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PROSTACYCLIN (PGI2) was reported by Vane and co-workers as a novel short-lived metabolite of prostaglandin endoperoxides (PGG2 and PGH2) which inhibited platelet aggregation1. Subsequent studies have demonstrated that PGI2 is the most potent inhibitor of platelet aggregation so far described, acting by stimulating platelet adenylate cyclase2-4. PGI2 is produced by isolated blood vessel segments5 and is therefore likely to be of great importance in the maintenance of vascular homeostasis. The cellular localisation and regulation of PGI2 synthesis have not previously been established, although it has been proposed that the main source of PGI2 is through pro-aggregatory prostaglandin endoperoxides released from platelets being enzymatically converted to PGI2 by vascular endothelial cells5,6. We show here that pig aortic endothelial cells, but not aortic smooth muscle cells or fibroblasts, synthesise PGI2. This production of PGI2 is stimulated by incubating endothelial cells with PGG2 or with its precursor, arachidonic acid. Furthermore, PGI2 synthesis is powerfully stimulated by cell-free plasma.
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As observed by SEM, the repair of an ovulated mammalian follicle is accompanied by a sequence of morphogenetic processes. In the initial phase, a mass of cells and coagulated fluids forms at the site of rupture. Shortly thereafter, connective cells, recruited from the adjacent and subjacent connective tissue stroma begin to proliferate and to migrate over this mass such that in the rabbit, the entire site of disruption is covered by a layer of connective cells by approximately 2 days following ovulation. Coincident with the migration of the connective tissue, superficial cells from undisturbed lateral and basal areas of an ovulated follicle also proliferate and begin to migrate over the newly established connective tissue matrix. By approximately 4 days following ovulation in the rabbit, the surface of an ovulated follicle is repopulated by elements of the superficial epithelium. The formation of the underlying corpus luteum (corpora lutea) involves characteristic morphological changes as granulosa cells transform into steroid secreting luteal cells. The luteal cells become organized into cords of cells which usually surround capillary vessels. When examined by SEM, the smooth-surfaced endoplasmic reticulum of the luteal cell is quite apparent and is observed to form a three-dimension network of anastomosing tubules which are continuous with the nuclear membrane. Variations in the appearance of the surface of the ovary which directly overlies corpora lutea were observed when the mouse, rat and rabbit were compared. The regression of corpora lutea involves the infiltration of the luteal mass by connective tissue and both degeneration and vacuolization of the luteal cells. The regressing corpus luteum is a honey-comb-like structure in which each space is occupied by a degenerating luteal cell.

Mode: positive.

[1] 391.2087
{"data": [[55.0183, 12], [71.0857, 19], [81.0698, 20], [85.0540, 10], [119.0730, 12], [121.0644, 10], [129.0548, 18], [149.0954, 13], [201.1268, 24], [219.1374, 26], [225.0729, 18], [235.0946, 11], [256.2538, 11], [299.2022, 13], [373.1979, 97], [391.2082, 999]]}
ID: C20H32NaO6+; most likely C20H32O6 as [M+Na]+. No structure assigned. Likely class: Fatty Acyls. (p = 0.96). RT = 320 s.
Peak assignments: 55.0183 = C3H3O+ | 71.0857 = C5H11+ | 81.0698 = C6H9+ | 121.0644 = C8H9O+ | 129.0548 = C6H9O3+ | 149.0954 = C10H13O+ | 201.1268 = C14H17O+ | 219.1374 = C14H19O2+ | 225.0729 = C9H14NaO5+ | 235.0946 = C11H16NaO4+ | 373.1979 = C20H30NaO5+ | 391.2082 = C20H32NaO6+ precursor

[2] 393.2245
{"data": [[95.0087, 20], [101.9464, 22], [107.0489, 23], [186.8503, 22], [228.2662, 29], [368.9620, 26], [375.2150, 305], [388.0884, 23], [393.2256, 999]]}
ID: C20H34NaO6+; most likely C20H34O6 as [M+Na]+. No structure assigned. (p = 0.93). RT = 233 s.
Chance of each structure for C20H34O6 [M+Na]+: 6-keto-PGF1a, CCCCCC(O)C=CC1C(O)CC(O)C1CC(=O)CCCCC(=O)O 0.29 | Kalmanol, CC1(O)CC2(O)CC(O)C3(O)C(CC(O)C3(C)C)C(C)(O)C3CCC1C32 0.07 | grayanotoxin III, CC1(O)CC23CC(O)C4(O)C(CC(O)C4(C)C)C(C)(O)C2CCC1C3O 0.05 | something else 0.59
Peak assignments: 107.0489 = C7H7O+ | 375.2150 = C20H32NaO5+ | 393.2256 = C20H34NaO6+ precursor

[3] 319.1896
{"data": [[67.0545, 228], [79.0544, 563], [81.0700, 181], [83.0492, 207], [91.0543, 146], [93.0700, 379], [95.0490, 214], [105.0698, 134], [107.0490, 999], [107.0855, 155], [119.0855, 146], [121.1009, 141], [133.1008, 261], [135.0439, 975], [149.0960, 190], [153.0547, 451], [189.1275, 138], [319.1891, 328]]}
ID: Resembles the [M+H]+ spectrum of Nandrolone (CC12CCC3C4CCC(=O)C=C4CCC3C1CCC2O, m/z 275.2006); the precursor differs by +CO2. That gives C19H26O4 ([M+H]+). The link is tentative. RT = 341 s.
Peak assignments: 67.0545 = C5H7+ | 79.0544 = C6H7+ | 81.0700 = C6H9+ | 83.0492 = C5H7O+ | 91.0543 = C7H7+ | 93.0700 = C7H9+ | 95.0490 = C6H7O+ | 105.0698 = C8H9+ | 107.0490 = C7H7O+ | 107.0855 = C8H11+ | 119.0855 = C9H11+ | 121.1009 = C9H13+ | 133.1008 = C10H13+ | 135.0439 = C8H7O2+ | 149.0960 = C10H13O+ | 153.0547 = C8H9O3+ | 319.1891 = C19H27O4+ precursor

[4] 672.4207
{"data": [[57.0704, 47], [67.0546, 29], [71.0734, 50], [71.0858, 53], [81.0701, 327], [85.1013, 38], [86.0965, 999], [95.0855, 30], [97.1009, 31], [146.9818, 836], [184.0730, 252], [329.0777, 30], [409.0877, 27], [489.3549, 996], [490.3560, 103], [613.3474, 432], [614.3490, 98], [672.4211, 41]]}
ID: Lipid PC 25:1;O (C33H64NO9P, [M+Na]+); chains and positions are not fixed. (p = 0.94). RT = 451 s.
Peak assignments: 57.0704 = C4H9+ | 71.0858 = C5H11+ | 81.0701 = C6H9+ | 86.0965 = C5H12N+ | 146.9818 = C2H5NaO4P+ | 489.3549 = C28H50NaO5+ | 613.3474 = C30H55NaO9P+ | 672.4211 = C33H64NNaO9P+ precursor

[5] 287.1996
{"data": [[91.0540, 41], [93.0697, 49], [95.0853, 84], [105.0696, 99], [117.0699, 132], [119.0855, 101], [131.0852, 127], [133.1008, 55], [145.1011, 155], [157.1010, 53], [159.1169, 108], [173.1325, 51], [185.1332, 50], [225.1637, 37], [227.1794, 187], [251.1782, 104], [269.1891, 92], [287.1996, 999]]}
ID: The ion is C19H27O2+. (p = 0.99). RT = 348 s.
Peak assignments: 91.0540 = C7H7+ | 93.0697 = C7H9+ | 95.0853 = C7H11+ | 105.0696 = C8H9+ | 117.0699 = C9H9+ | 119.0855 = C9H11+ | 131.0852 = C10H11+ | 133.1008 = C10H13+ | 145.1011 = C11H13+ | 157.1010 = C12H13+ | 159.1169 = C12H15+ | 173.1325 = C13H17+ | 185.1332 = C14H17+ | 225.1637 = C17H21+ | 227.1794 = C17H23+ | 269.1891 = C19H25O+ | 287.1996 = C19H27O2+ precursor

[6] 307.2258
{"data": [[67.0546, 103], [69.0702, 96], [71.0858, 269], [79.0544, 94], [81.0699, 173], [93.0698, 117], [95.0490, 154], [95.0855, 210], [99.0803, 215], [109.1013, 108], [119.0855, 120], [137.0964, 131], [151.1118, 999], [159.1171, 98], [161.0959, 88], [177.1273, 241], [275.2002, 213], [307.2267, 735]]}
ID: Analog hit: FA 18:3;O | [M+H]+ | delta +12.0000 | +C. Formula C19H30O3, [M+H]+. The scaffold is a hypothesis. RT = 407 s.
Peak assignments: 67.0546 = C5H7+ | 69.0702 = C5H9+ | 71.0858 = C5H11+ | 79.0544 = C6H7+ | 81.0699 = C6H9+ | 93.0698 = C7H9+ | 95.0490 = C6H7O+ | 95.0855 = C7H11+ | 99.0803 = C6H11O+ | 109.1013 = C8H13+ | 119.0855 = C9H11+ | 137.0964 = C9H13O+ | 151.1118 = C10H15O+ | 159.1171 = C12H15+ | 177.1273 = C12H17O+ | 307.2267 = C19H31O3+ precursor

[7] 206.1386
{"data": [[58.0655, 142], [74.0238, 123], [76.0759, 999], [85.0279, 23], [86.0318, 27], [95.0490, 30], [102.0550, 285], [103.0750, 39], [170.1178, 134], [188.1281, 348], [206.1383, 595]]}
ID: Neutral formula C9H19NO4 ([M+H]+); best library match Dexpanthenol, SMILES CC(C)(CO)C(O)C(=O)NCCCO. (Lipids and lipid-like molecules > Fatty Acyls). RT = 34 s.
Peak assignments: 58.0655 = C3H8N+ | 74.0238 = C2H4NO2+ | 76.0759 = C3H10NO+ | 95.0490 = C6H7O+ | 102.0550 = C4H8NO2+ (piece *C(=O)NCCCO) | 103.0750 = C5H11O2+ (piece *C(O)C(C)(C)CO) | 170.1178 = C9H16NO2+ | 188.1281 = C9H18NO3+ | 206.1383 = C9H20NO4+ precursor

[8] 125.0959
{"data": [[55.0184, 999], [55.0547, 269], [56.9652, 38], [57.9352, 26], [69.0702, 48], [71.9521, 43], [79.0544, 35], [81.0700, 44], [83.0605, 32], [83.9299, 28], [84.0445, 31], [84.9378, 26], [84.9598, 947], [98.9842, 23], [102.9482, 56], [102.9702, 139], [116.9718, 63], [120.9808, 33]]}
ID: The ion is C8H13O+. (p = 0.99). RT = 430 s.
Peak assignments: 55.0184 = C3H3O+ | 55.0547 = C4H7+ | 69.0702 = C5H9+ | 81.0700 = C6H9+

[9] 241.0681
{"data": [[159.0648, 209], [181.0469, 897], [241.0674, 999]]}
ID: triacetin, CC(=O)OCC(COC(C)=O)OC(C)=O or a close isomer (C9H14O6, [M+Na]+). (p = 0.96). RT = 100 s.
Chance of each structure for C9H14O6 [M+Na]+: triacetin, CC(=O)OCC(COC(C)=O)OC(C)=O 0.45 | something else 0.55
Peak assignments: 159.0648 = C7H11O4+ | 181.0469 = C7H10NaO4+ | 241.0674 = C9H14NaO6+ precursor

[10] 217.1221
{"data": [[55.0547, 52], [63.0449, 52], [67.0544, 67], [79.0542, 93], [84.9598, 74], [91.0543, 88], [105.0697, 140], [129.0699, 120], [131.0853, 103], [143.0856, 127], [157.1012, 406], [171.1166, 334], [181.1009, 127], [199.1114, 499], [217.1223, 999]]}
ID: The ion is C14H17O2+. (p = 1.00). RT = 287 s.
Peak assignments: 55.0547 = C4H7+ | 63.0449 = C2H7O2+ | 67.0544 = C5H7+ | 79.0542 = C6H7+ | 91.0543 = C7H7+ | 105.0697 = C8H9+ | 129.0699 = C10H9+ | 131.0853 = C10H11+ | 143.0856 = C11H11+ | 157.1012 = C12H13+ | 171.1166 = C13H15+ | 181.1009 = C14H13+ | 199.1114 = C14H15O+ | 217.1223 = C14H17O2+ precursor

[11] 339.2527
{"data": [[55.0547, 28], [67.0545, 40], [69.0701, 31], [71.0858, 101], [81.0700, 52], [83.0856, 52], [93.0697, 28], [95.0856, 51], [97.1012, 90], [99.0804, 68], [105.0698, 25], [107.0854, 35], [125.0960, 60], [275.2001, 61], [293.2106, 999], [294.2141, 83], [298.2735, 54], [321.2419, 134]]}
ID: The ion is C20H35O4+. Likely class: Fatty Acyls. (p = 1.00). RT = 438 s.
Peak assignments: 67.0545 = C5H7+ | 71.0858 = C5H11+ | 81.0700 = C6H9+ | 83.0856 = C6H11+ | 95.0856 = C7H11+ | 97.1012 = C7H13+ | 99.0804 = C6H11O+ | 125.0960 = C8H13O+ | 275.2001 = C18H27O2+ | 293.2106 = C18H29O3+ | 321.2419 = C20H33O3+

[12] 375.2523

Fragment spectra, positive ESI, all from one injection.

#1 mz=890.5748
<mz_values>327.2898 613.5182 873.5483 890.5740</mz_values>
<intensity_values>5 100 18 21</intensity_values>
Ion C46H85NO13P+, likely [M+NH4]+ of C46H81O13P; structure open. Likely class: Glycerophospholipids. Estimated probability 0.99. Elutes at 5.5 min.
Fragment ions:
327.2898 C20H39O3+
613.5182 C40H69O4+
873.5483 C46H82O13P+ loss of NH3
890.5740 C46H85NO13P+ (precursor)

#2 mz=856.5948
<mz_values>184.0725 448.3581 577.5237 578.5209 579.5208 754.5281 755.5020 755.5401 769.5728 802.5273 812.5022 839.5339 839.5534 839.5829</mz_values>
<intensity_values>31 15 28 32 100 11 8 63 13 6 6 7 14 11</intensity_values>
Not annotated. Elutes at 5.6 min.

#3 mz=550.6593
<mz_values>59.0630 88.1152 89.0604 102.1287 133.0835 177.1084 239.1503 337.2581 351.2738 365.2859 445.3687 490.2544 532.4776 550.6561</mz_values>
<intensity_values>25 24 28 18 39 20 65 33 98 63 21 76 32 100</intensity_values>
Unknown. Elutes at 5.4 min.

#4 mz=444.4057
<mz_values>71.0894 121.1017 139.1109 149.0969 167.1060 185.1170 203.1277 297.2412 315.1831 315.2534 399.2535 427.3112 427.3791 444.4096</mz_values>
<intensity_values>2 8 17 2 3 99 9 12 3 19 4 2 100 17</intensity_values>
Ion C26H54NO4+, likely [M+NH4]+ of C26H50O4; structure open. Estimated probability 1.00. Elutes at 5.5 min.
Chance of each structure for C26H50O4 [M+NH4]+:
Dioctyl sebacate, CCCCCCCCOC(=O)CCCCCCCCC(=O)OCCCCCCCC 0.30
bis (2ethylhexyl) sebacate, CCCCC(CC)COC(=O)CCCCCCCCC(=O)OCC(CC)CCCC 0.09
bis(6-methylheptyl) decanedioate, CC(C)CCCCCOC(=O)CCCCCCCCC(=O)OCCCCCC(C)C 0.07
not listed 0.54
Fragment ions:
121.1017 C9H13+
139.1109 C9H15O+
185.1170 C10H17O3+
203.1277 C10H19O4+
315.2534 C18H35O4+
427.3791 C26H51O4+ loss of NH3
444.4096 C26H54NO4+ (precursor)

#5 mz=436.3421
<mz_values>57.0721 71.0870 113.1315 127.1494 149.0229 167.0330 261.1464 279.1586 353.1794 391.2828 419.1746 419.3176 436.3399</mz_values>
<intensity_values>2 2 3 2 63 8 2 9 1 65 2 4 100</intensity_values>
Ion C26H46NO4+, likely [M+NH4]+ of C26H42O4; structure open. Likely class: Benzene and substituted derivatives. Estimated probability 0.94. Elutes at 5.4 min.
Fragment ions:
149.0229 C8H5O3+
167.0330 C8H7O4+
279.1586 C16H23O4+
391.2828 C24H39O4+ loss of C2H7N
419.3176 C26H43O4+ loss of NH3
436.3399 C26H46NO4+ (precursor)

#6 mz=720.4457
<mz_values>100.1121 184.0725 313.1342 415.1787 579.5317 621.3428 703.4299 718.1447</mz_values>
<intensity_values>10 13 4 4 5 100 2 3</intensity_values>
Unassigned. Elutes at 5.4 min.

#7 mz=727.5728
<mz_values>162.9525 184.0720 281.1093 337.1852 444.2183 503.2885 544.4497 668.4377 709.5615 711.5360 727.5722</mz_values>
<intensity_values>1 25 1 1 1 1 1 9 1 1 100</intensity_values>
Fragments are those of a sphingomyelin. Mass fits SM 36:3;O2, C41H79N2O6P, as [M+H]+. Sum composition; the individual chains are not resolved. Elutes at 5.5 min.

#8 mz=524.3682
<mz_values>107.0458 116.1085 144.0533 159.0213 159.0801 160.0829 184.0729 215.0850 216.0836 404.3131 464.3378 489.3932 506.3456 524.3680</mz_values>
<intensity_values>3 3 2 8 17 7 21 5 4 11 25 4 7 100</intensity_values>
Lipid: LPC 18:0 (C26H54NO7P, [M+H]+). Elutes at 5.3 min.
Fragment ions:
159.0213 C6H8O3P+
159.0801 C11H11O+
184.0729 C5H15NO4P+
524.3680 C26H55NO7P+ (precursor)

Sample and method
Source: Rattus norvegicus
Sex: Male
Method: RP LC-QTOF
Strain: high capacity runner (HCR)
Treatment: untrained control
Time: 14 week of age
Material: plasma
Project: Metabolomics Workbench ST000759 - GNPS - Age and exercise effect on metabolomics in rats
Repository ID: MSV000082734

An inhibitory effect of PGF2alpha at a dose of 7 X 10(-7) M on LH stimulated synthesis of progesterone was observed in vitro after incubation of pseudopregnant rat ovaries for a period of 2 hours. A similar effect was seen with cyclic and gestant ewe corpora lutea at the same dose of PGF2alpha. This effect was observed both in the secretion of progesterone and on the amount of progesterone present in the tissue. This inhibitory effect of PGF2alpha on LH stimulated progesterone synthesis may explain the modification in the time course for gonadotropin action in luteal tissue at high and low doses.